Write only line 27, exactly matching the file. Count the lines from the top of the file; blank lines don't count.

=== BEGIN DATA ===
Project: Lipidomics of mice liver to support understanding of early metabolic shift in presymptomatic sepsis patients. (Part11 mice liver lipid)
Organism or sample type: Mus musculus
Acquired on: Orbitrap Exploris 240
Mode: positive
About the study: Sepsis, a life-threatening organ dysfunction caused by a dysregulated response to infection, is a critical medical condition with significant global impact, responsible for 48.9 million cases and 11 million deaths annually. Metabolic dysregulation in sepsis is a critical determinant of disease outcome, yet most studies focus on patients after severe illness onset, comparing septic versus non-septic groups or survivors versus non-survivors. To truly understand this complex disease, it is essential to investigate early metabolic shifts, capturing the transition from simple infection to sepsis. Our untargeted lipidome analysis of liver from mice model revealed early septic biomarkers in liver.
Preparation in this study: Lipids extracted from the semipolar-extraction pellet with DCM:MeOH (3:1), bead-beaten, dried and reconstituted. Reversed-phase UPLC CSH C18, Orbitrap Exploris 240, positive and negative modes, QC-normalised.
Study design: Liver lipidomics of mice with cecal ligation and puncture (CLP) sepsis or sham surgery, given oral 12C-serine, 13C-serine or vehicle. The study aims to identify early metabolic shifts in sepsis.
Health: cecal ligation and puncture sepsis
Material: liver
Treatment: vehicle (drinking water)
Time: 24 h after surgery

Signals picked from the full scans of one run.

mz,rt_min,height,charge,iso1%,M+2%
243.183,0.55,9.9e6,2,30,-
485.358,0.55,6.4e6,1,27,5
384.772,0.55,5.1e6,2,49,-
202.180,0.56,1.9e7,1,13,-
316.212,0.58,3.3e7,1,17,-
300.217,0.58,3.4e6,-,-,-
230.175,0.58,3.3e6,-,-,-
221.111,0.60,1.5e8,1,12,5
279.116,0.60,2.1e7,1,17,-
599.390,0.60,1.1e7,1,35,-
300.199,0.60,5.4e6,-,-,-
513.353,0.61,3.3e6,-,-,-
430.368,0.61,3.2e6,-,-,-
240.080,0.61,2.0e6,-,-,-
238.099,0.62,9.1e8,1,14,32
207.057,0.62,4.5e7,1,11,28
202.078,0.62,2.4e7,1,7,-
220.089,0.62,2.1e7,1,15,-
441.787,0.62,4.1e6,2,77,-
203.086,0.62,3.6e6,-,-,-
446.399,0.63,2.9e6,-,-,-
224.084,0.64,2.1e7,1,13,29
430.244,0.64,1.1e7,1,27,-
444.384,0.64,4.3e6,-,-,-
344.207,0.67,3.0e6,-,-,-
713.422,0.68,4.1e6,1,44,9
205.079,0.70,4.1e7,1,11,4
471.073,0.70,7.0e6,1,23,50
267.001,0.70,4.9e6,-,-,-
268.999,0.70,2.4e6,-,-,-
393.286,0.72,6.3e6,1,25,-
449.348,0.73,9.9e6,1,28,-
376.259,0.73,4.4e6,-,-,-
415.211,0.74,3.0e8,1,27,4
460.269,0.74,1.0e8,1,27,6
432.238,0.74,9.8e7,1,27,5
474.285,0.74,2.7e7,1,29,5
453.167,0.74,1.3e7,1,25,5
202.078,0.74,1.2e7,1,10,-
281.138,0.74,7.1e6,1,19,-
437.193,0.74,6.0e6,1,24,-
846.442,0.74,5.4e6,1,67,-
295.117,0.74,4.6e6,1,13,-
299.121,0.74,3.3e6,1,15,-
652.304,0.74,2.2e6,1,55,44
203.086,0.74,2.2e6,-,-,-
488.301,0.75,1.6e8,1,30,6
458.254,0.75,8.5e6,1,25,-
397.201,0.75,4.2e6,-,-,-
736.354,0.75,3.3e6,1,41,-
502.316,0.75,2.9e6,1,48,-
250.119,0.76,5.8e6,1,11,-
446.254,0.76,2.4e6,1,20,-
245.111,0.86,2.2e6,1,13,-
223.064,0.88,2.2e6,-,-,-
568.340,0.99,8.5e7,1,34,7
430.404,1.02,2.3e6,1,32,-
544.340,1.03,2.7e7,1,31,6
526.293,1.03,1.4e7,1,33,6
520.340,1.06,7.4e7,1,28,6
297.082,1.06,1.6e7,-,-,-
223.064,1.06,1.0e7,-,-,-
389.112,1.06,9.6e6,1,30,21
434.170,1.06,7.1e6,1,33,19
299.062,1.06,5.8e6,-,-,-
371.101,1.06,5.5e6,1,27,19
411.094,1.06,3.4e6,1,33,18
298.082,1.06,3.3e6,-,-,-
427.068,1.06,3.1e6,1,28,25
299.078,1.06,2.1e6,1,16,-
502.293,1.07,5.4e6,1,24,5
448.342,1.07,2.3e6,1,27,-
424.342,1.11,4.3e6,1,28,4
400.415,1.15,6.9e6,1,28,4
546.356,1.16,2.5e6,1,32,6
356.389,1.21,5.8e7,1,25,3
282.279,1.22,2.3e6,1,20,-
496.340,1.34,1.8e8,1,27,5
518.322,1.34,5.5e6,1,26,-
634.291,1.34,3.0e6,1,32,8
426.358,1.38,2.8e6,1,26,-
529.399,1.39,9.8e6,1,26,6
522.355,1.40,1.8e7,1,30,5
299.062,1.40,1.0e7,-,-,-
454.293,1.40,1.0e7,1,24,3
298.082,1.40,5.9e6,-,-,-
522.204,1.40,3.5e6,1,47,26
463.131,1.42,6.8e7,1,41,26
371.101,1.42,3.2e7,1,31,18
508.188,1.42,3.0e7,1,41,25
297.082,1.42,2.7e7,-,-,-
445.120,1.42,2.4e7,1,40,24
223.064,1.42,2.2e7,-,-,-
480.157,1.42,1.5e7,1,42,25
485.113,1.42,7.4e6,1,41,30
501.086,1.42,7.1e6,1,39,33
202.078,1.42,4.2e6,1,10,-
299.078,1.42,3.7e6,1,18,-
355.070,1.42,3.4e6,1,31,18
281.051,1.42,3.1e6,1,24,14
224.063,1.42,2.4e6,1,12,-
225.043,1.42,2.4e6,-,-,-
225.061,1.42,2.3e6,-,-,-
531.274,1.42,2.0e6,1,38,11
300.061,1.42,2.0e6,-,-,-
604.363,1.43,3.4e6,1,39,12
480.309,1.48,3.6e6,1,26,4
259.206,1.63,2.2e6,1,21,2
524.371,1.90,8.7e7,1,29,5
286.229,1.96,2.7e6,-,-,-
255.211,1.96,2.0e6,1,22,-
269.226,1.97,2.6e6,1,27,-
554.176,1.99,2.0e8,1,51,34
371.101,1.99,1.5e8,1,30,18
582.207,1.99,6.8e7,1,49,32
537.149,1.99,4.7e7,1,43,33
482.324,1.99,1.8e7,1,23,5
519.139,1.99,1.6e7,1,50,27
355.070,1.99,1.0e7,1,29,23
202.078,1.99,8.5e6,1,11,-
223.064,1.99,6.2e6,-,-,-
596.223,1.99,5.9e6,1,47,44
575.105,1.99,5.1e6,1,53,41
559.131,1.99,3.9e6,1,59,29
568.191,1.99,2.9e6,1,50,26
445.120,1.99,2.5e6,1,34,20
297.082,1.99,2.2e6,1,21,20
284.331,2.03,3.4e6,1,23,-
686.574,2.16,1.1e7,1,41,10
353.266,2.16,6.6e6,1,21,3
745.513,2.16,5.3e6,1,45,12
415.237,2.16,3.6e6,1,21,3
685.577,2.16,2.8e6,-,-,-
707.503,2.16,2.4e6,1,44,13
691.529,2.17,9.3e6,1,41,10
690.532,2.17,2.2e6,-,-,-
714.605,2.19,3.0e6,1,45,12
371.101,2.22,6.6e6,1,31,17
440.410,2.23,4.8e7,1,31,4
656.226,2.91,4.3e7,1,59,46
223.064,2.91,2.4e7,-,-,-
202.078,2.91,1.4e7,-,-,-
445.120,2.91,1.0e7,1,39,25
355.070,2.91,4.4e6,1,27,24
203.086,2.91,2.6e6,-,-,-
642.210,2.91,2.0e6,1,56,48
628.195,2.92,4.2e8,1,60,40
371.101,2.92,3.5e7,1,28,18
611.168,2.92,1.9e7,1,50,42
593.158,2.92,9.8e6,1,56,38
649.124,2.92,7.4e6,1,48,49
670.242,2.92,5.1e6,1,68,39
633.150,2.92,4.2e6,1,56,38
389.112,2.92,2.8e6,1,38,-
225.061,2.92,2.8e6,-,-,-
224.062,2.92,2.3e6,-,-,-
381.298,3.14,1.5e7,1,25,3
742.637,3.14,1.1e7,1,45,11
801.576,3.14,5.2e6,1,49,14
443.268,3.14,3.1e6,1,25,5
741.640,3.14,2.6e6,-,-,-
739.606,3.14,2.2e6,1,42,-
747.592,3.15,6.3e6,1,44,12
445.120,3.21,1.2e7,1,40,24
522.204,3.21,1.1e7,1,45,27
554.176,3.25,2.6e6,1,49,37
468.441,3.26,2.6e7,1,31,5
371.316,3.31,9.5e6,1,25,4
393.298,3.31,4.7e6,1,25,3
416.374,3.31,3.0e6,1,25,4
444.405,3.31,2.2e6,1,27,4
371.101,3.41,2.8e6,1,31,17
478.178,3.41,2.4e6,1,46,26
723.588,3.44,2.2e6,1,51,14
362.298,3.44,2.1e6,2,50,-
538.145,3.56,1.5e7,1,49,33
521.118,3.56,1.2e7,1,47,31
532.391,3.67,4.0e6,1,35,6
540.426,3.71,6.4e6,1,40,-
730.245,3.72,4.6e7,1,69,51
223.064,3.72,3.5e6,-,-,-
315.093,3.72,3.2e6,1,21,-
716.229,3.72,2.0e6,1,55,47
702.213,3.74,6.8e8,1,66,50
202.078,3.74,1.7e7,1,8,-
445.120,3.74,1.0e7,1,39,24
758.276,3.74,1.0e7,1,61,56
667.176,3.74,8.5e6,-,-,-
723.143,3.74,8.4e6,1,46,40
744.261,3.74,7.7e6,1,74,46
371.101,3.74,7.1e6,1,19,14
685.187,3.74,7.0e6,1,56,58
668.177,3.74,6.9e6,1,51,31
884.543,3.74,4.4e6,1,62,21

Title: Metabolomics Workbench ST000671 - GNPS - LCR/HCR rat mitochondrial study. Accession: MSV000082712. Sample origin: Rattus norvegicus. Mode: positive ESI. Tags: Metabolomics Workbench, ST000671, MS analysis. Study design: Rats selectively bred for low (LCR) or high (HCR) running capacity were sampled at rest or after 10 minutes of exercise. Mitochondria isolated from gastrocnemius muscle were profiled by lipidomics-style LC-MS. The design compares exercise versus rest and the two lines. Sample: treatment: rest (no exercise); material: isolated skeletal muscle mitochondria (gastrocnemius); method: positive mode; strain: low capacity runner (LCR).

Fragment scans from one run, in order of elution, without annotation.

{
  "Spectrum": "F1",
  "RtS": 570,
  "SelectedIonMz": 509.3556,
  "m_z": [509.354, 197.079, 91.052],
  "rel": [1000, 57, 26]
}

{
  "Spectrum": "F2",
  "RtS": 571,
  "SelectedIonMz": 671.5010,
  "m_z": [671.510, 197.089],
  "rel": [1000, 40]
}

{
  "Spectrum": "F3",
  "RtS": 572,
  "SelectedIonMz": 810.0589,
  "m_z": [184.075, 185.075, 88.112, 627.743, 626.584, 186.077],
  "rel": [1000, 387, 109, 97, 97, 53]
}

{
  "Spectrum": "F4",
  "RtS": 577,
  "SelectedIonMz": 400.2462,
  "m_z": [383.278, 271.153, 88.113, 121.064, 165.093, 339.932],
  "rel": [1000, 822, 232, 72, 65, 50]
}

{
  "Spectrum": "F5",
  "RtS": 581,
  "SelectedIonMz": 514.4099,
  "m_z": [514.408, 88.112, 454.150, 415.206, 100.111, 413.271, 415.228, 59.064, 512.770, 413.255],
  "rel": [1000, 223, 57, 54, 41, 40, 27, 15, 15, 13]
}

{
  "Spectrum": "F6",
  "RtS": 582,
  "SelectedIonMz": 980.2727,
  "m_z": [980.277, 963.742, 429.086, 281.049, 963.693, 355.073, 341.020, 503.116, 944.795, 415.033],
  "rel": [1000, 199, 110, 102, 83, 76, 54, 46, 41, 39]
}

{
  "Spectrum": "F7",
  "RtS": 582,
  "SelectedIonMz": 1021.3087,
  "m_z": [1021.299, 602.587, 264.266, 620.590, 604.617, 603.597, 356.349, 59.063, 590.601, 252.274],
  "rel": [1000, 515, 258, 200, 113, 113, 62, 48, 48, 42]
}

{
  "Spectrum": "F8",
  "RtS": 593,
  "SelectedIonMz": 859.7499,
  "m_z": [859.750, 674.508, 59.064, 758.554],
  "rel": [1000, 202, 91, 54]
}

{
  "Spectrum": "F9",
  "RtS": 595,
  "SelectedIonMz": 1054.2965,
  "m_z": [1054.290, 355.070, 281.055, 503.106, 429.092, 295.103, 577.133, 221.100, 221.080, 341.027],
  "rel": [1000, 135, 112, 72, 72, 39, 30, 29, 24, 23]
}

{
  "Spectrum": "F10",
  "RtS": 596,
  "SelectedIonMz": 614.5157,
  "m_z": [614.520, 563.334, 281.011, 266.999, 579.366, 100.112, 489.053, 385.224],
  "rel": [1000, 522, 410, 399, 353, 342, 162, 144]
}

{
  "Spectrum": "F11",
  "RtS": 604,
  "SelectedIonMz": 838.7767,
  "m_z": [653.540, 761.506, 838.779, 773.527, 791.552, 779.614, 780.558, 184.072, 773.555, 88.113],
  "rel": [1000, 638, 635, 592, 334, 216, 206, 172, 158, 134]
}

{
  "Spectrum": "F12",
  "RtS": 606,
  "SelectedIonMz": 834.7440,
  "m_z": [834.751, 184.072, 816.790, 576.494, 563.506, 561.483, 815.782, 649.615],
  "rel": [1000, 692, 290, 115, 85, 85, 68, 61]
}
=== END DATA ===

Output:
240.080,0.61,2.0e6,-,-,-